In the 2000 presidential election itself, the split in Kuomintang votes between Soong and Lien led in part to the election of Chen Shui-bian. After the election, there was widespread anger within the Kuomintang against Lee Teng-hui, who was expelled for forming his own pro-Taiwan independence party, the Taiwan Solidarity Union.[3] After Lee's expulsion, the Kuomintang moved its policies back to a more conservative one and began informal but close cooperation with the People First Party and the New Party. This coalition became informally known as the Pan-Blue Coalition. Although the members of the Pan-Blue Coalition maintain separate party structures, they closely cooperate in large part to ensure that electoral strategies are coordinated, so that votes are not split among them leading to a victory by the Pan-Green Coalition.[citation needed]

The KMT and PFP ran a combined ticket in the 2004 presidential elections with Lien Chan running for president and James Soong running for vice president. The campaign emblem for the Lien-Soong campaign was a two-seat bicycle with a blue (the color of the KMT) figure in the first seat and an orange (the color of the PFP) figure in the second.[citation needed]

There were talks in late 2004 that the KMT and the PFP would merge into one party in 2005, but these talks have been put on hold. In the 2004 legislative election the three parties from the pan-blue coalition organized themselves to properly divide up the votes (配票) to prevent splitting the vote. The New Party ran all but one of its candidates under the KMT banner. The result was that the KMT gained 11 more seats and the PFP lost 12 seats. Right after the election, PFP chairman James Soong began criticizing the KMT for sacrificing the PFP for its own gains and stated that he would not participate in any negotiations regarding to the two parties' merge. Soong's remarks have been strongly criticized by the KMT, a majority of PFP members, and the New Party, whose rank and file were largely absorbed by the PFP following the 2001 elections. Nonetheless, shortly after the legislative election, the PFP legislative caucus agreed to cooperate with the DPP over the investigation into the KMT's finances. On 24 February 2005, James Soong met with President Chen for the first time in four years and issued a 10 point declaration[4] supporting the name "Republic of China", the status quo in cross-Strait relations, and the opening of the Three Links. Unlike Soong, Lien did not respond to the offer from Chen to meet.[citation needed]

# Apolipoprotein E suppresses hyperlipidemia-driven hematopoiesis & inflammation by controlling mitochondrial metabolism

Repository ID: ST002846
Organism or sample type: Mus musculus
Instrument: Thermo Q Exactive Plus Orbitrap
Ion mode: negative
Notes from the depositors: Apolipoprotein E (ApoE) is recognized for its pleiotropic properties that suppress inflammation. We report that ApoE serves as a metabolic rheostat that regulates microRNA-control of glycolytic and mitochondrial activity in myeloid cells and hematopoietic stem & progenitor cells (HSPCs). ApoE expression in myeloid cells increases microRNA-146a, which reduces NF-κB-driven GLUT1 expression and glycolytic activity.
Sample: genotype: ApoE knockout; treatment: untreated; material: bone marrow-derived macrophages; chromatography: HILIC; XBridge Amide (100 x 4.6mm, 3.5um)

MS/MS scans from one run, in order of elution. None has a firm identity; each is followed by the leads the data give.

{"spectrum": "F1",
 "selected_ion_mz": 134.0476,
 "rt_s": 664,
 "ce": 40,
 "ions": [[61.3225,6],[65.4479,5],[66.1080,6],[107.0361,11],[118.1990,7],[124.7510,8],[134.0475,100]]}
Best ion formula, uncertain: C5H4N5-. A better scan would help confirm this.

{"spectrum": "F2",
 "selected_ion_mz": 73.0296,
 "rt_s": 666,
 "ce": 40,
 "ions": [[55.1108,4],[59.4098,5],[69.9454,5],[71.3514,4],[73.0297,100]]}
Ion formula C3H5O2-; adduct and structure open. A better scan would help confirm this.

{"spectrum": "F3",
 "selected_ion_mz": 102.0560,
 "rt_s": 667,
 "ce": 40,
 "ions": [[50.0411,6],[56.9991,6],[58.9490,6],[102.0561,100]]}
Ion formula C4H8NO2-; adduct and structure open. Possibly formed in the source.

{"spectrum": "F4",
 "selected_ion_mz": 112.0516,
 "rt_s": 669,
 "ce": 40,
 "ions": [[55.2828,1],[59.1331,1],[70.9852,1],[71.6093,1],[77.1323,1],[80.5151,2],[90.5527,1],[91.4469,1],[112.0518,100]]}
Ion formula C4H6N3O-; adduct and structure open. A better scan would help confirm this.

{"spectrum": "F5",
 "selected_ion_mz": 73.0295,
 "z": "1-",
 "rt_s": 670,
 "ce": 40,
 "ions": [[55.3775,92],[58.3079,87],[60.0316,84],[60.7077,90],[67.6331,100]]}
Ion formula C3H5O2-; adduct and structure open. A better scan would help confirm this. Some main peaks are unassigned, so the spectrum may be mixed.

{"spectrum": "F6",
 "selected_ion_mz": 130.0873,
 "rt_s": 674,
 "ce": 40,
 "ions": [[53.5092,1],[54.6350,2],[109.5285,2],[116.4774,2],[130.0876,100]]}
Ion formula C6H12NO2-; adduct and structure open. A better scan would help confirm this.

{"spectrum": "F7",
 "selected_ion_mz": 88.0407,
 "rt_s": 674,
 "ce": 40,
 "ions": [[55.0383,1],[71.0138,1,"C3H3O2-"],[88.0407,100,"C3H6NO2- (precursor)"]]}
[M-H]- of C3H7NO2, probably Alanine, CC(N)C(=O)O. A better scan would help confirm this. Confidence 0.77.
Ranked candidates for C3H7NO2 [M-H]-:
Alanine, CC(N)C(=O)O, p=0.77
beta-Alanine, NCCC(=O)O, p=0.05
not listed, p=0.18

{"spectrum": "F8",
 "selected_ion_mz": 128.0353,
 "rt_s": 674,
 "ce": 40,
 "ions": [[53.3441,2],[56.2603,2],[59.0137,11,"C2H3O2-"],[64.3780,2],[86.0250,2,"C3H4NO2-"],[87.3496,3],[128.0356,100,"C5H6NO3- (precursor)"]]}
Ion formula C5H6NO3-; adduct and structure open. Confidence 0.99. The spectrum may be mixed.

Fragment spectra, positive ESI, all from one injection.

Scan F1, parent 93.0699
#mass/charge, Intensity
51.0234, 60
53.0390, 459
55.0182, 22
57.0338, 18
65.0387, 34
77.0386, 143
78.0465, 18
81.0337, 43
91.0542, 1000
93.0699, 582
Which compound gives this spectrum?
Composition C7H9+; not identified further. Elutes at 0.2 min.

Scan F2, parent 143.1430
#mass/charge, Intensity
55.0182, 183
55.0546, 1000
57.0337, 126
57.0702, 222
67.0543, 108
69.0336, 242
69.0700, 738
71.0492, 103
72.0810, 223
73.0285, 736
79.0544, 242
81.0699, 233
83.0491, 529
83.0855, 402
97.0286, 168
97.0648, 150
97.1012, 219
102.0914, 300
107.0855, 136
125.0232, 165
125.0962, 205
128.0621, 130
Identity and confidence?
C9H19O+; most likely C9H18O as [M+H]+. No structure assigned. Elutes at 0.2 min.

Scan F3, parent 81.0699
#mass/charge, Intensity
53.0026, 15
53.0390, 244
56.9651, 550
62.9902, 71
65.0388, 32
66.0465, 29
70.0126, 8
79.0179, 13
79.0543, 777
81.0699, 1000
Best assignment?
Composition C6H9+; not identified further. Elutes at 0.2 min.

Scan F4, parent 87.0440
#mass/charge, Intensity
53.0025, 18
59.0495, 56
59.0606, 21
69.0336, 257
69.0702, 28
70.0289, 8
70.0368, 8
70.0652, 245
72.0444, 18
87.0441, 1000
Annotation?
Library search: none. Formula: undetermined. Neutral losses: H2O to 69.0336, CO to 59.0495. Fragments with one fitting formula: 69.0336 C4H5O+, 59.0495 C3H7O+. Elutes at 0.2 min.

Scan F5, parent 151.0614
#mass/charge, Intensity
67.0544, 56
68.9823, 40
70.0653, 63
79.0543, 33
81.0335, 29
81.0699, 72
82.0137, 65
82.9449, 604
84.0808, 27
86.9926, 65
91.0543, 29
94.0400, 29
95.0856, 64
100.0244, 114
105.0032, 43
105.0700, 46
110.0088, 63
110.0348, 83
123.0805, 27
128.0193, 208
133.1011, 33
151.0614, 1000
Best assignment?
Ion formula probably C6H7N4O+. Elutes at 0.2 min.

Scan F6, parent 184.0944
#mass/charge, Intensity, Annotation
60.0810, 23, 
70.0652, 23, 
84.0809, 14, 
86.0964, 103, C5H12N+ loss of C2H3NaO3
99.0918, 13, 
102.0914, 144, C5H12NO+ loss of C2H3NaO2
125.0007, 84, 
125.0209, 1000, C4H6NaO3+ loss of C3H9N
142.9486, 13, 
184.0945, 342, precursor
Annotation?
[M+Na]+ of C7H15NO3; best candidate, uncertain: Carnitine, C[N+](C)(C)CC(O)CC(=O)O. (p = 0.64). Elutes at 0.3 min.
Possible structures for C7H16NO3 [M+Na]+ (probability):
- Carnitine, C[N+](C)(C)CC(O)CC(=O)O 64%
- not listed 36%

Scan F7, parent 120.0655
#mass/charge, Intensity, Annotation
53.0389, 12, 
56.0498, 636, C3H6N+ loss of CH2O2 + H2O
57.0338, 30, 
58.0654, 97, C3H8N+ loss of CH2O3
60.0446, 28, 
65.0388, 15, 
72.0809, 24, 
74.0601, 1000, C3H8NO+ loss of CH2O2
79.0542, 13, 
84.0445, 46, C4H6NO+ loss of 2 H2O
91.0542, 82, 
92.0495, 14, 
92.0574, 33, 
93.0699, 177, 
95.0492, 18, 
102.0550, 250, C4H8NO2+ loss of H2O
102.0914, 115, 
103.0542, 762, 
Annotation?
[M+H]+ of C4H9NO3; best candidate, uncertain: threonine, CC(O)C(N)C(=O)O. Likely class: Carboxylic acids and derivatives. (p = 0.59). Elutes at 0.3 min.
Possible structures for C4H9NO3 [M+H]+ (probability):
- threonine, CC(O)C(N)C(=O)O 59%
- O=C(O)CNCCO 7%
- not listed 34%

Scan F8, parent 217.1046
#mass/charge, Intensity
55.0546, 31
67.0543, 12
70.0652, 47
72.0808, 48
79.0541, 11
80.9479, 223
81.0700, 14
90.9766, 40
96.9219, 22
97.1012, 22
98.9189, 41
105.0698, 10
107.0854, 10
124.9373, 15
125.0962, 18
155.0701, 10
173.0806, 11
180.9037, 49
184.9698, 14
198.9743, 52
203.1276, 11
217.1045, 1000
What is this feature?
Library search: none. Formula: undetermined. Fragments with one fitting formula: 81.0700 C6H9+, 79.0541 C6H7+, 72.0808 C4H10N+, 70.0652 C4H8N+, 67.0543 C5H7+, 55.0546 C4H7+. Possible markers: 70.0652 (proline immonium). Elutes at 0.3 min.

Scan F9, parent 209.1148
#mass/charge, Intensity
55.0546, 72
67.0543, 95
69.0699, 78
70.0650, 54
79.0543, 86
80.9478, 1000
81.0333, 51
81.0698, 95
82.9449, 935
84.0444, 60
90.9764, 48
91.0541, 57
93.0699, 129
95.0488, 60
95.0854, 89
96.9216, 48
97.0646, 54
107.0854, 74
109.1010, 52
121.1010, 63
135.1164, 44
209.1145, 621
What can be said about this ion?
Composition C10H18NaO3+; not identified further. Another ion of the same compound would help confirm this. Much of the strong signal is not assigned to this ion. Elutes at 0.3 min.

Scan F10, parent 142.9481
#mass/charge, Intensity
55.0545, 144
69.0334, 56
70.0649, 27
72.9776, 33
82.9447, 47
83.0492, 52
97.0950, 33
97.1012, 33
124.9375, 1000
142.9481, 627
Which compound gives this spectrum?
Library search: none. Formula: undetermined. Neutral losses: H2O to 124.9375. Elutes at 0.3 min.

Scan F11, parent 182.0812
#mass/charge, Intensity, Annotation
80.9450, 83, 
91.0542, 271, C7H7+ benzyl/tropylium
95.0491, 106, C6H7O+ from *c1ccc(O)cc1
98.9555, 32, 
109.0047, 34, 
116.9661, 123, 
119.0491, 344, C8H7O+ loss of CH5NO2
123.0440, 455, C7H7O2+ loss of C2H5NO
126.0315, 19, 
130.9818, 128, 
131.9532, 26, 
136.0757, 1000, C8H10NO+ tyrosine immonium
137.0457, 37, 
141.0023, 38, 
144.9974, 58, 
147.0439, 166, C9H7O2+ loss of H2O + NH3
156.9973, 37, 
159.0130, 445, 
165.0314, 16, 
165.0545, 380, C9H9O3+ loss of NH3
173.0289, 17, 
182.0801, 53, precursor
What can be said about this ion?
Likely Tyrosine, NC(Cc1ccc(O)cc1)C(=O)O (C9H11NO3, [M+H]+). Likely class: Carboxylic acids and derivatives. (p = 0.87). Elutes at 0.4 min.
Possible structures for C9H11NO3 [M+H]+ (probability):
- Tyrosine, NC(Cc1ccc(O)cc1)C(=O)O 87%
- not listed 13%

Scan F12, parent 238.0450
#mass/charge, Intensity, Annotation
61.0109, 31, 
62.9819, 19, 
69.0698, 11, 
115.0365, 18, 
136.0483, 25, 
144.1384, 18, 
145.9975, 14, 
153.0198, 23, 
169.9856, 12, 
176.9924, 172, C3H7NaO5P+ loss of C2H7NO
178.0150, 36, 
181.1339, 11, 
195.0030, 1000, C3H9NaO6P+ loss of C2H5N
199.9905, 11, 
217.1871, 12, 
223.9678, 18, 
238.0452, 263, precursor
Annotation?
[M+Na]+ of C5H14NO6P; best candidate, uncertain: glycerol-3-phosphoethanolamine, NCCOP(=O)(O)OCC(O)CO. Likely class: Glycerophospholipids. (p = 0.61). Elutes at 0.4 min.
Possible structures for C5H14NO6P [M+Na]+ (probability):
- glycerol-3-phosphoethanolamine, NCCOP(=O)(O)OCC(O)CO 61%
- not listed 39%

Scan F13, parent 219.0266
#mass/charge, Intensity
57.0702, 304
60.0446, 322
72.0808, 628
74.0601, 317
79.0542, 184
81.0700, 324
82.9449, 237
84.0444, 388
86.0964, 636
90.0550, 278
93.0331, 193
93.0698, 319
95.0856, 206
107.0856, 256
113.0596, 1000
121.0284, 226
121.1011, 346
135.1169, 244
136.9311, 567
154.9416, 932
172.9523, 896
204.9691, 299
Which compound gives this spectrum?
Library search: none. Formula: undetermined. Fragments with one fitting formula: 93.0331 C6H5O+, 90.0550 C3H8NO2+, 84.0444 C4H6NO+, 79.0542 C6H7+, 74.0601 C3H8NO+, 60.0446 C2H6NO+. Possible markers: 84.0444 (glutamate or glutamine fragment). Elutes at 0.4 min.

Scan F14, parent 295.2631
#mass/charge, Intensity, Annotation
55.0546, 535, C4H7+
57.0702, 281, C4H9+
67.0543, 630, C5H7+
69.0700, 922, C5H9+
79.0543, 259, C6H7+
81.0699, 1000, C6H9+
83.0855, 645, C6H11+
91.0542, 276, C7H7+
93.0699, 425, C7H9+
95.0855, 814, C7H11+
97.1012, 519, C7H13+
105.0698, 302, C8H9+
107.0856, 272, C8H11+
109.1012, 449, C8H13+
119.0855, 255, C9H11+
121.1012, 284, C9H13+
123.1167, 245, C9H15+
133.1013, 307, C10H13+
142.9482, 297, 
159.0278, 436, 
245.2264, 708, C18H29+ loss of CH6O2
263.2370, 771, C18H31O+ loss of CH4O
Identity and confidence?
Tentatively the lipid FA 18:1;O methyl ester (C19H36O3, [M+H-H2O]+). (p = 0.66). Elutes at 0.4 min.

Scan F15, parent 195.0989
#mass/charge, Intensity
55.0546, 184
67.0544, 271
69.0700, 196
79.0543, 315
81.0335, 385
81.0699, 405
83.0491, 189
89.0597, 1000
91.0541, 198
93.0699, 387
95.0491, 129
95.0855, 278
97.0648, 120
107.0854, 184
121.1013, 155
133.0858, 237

However, after the 2005 Pan-Blue visits to mainland China, Soong and Chen stopped their partnership. The popular Taipei mayor Ma Ying-jeou was also elected the new head of the Kuomintang, and was considered the leading contender for the KMT nomination in the 2008 presidential election. However, it was uncertain whether the KMT and PFP could agree to field a common ticket. On the 2005 chairmanship election, Soong had made a televised endorsement of Ma's opponent Wang Jin-pyng.[citation needed]

In the December 2005 3-in-1 local elections, the KMT made large gains and held 14 seats, the DPP suffered defeat and held only six, the PFP retained only one, and the TSU was completely shut out. Ma Ying-jeou was now virtually assured of leading the KMT and pan-blues for the 2008 presidential election.[citation needed]